Silver Chips Online

All toil and no trouble

Macbeth leaves audience in a blissful trance

By Molly Nicholson, Online Features and Food Editor
November 8, 2010
The Montgomery Blair players put on their first black box performance during opening night of Macbeth on Thursday. The audience sat on risers that were built on the stage, which made the play cozy and captivating. Thursday's cast put on an intriguing play of murder, scandal and witchcraft.

The black box wasn't the only unusual element of Blair's production of Macbeth. For the first time, Director Kelly O'Conner created two separate casts for the show. Another opening night was held on Friday, featuring the second cast of players.

Macbeth, played by Nick Coffey was constantly tormented by the Weird Sisters, played by Elizabeth Spilsbury, Emili Malatesta (pictured) and Amie Edriss (pictured). Courtesy of Paris Bustillos
Macbeth, played by Nick Coffey was constantly tormented by the Weird Sisters, played by Elizabeth Spilsbury, Emili Malatesta (pictured) and Amie Edriss (pictured).
The plot of the well-known Shakespeare play revolves around Macbeth, a general in the service of Duncan, the King of Scotland. Macbeth and his companion, Banquo, are returning from a victorious battle when they encounter three witches, the Weird Sisters. The crafty sisters predict that Macbeth will become the Thane of Cawdor and later King of Scotland. Once Macbeth and Banquo return home, Macbeth is crowned the Thane of Cawdor. When Lady Macbeth hears of the Weird Sisters' prediction, she is excited and persuades her husband to murder Duncan, but the king's murder is only the first of a bloody death trail that follows Macbeth and Lady Macbeth through intense paranoia and hysteria throughout the play.

The many scenes that contain the Weird Sisters, played by seniors Elizabeth Spilsbury and Emili Malatesta along with freshman Amie Idriss, sent shocking fears throughout the audience. Scenes with the Weird Sisters were perfected by use of lighting, which dimmed and sometimes reddened when the Sisters entered the stage. Their performance throughout the play was flawless, particularly during a convincing take on the drinking of "blood" and the rising of the dead. Apart from an awkward scene with a plastic baby doll, the Weird Sisters were a huge highlight of the night.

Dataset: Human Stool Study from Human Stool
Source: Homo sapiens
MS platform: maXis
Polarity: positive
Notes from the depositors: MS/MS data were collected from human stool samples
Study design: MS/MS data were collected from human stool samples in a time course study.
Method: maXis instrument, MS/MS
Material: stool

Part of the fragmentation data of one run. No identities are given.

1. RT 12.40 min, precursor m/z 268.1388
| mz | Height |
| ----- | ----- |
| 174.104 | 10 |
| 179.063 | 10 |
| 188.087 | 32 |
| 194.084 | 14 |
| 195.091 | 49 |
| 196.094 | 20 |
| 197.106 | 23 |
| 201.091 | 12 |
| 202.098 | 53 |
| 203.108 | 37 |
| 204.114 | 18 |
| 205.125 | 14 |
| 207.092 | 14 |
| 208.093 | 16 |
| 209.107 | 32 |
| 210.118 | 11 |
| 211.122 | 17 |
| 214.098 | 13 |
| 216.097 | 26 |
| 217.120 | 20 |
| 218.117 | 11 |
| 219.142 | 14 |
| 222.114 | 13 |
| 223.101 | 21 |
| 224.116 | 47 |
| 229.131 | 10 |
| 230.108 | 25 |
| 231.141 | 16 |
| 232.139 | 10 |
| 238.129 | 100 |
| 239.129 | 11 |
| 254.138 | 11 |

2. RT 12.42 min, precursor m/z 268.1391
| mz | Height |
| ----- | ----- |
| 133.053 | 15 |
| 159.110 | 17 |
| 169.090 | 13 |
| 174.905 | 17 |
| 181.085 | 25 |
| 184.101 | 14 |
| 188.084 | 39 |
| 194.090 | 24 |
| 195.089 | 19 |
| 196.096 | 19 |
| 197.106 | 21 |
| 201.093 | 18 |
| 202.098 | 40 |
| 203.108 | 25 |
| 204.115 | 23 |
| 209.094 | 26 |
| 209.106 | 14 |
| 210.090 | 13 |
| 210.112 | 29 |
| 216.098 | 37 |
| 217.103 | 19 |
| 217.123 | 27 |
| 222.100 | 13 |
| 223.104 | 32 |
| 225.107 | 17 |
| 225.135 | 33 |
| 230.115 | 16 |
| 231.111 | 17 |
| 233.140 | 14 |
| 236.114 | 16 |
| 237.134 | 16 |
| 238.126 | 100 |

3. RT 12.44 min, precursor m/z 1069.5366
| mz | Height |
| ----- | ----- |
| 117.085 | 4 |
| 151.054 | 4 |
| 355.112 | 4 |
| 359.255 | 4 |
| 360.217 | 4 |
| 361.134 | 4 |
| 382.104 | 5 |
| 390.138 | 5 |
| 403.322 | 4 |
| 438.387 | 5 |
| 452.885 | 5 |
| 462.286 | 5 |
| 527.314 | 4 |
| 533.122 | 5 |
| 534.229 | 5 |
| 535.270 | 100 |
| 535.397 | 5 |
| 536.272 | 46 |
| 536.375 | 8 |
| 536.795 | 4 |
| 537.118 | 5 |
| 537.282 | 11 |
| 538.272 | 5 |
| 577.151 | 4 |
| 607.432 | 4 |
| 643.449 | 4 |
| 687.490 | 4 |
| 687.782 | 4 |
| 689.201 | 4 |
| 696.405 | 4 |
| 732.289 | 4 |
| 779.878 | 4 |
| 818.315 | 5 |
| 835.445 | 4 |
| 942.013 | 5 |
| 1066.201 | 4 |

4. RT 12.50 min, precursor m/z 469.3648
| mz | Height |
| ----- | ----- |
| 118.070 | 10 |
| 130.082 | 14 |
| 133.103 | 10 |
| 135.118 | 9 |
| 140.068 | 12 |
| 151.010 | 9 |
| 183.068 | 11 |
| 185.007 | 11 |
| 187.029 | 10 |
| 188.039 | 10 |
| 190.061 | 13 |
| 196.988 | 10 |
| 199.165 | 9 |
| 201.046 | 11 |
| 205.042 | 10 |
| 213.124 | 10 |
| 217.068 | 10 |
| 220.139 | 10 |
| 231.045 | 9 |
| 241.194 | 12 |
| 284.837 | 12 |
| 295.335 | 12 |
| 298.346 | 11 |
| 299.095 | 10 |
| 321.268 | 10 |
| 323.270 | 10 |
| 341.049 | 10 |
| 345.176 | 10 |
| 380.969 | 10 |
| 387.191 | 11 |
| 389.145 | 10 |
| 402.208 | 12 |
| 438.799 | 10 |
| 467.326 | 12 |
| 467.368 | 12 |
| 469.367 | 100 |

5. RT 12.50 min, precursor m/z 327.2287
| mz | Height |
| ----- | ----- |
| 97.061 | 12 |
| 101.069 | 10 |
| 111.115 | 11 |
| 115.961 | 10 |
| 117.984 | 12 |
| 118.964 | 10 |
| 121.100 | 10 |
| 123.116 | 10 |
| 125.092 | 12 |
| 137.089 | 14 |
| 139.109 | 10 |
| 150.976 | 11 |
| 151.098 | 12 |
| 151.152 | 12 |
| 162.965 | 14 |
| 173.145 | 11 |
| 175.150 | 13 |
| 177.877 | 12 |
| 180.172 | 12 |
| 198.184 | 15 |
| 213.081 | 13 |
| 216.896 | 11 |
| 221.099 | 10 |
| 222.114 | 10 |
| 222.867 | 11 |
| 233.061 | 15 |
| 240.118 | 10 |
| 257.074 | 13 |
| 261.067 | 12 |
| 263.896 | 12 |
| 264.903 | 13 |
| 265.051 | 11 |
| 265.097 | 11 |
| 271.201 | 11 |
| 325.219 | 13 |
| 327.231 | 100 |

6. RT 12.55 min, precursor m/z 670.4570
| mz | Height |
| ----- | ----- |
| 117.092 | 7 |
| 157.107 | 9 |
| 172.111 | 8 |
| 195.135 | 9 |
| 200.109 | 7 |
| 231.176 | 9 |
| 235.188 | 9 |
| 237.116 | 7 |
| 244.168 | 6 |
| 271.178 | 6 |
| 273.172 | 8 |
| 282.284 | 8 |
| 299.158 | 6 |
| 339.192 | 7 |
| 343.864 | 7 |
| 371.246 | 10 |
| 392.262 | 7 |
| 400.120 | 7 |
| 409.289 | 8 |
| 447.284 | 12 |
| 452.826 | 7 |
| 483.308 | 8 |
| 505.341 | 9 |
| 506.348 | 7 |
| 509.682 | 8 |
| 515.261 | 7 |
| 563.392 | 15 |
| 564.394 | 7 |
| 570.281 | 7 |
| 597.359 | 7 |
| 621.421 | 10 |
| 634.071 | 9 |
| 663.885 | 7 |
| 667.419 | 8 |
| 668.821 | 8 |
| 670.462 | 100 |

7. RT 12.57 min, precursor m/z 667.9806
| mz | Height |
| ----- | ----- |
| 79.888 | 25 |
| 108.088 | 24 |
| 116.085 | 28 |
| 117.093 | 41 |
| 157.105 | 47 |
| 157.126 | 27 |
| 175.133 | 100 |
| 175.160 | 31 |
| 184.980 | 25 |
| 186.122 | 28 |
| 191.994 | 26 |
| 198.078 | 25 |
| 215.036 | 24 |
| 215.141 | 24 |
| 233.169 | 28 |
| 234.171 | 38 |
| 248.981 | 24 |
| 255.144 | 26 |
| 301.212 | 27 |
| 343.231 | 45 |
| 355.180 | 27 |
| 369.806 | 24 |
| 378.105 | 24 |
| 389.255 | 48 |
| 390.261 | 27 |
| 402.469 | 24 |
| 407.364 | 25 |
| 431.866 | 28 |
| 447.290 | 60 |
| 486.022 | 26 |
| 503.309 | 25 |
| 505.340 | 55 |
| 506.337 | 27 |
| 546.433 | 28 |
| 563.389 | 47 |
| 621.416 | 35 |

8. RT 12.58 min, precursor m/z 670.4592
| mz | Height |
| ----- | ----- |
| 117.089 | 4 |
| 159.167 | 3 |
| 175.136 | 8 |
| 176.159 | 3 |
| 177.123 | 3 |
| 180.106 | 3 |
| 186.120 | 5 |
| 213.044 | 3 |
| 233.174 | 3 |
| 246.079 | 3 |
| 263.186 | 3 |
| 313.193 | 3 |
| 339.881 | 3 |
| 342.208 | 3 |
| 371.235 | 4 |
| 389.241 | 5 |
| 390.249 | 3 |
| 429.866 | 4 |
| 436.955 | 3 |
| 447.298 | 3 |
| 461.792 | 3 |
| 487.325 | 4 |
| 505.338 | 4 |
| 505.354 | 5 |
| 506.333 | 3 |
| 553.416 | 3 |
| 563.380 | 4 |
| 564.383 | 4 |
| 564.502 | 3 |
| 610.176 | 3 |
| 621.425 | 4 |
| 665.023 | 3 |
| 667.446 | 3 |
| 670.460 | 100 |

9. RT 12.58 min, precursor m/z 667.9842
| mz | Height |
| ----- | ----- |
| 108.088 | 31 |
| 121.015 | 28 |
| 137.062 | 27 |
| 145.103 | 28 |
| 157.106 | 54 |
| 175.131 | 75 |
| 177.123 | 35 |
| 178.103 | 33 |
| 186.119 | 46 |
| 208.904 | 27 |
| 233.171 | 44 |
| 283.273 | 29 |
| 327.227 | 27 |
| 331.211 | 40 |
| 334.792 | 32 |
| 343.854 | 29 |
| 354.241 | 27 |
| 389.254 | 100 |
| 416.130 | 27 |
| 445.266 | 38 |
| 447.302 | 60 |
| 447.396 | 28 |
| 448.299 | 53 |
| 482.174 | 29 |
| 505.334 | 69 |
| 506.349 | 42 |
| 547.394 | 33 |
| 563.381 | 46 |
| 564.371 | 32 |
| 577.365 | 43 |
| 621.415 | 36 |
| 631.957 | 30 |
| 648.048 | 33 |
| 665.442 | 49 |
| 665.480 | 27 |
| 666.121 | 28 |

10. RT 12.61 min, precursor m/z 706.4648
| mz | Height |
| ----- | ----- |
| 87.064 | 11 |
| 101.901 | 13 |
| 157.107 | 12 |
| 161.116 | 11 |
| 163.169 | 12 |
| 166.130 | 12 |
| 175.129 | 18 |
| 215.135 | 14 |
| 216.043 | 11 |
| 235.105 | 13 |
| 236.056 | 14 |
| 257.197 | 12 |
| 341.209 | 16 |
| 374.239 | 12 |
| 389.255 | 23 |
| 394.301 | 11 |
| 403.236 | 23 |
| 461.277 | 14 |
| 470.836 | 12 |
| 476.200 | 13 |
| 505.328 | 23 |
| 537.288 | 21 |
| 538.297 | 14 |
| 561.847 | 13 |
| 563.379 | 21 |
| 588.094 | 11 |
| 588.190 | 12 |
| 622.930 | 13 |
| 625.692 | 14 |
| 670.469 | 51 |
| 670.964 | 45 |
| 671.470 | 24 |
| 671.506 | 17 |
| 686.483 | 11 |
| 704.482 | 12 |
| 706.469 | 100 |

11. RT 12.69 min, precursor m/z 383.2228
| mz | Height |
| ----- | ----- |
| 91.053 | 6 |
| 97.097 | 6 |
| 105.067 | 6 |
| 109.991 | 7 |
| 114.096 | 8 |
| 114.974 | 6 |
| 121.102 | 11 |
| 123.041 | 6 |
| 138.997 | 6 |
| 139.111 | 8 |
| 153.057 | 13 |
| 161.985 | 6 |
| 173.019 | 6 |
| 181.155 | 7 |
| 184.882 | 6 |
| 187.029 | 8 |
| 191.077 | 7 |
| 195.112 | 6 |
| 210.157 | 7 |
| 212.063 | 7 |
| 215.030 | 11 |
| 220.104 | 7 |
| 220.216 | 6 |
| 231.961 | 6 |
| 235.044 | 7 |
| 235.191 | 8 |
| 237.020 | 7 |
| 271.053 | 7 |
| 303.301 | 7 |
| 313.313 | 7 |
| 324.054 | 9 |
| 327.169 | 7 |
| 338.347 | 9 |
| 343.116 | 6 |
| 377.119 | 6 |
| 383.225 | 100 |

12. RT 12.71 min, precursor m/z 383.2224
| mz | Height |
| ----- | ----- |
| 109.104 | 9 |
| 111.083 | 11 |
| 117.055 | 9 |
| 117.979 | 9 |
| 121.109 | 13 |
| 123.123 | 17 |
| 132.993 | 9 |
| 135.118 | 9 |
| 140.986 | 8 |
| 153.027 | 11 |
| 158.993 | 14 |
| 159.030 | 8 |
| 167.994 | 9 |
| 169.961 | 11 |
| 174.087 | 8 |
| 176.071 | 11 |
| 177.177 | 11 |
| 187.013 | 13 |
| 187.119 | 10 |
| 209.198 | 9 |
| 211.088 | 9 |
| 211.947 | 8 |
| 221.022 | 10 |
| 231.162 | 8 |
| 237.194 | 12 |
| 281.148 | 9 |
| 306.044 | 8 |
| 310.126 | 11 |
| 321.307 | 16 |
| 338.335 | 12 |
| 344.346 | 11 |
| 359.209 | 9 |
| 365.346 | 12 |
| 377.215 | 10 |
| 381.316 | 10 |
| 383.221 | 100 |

As Lady Macbeth and Macbeth, senior Emma Kaufman and junior Nick Coffey deliver an enthralling and believable performance. The unblemished delivery of Shakespearean English was a real accomplishment for both leads. Kaufman's sleepwalking scene is extremely well rehearsed and equally well acted; she managed to win the hearts of an audience even while playing a manipulative and power-hungry woman.

Sophomore Peter McNally's role as Macduff is riveting, full of both emotion and personality throughout the play. Senior Alec Wurzbacher offered a solid performance in his role as Banquo, but things got most exciting once Banquo reemerged from the dead, courtesy of the Weird Sisters.

The supporting cast played a huge role for such an intimate production. Sophomore Ian Teixeira (Porter and Seyton) added humor whenever he appeared, whether scolding Macbeth or stammering around the stage, drunk. Juniors Eleanor Tursman and Lea Vanessa Kemda and senior April Berhanemeskel played attendants who added tidbits of comedy throughout a dark and gloomy setting.

The black box performance allowed for audience members to truly capture the actors emotions. Courtesy of Paris Bustillos
The black box performance allowed for audience members to truly capture the actors emotions.
The up-close-and-personal feel of the black box had a drawback in its small size. The fight scenes, for example, did not have enough room to really flourish and emerge. Although the acting during these moments were magnificent, it seemed to be left behind by unclear and confusing scenes.

Because of such an intimate performance and audience, the background was not as important. The setting was a small, unchanging, basic backdrop with stairs, with no way to distinguish inside or outside; however, this made the actors the main focus of the night.

The lighting and music were a highlight of the show as well. Seniors Zoe Kurtz on violin and Matt Volk on percussion provided a sultry and booming sound throughout Shakespeare's tragedy.

Directors Kelly and John O'Connor made several unique decisions throughout the show, and all of these choices helped the show go beyond a normal Blair Shakespeare production. The black box allowed all audience members to truly see and understand every tear and mischievous grin.

The O'Connors also added a small musical number with a dance, which the entire cast performed with a monotone voice. Spilsbury choreographed the dance. The song was sung in Gaelic, to connect to the Scottish setting of Macbeth. This could have gone horribly wrong, but the Blair players were terrific, perfectly executing moves and lyrics throughout the small musical number.

An unusual production for a high school to perform, Blair's production of Macbeth left the audience entranced.

http://silverchips.mbhs.edu/story/10417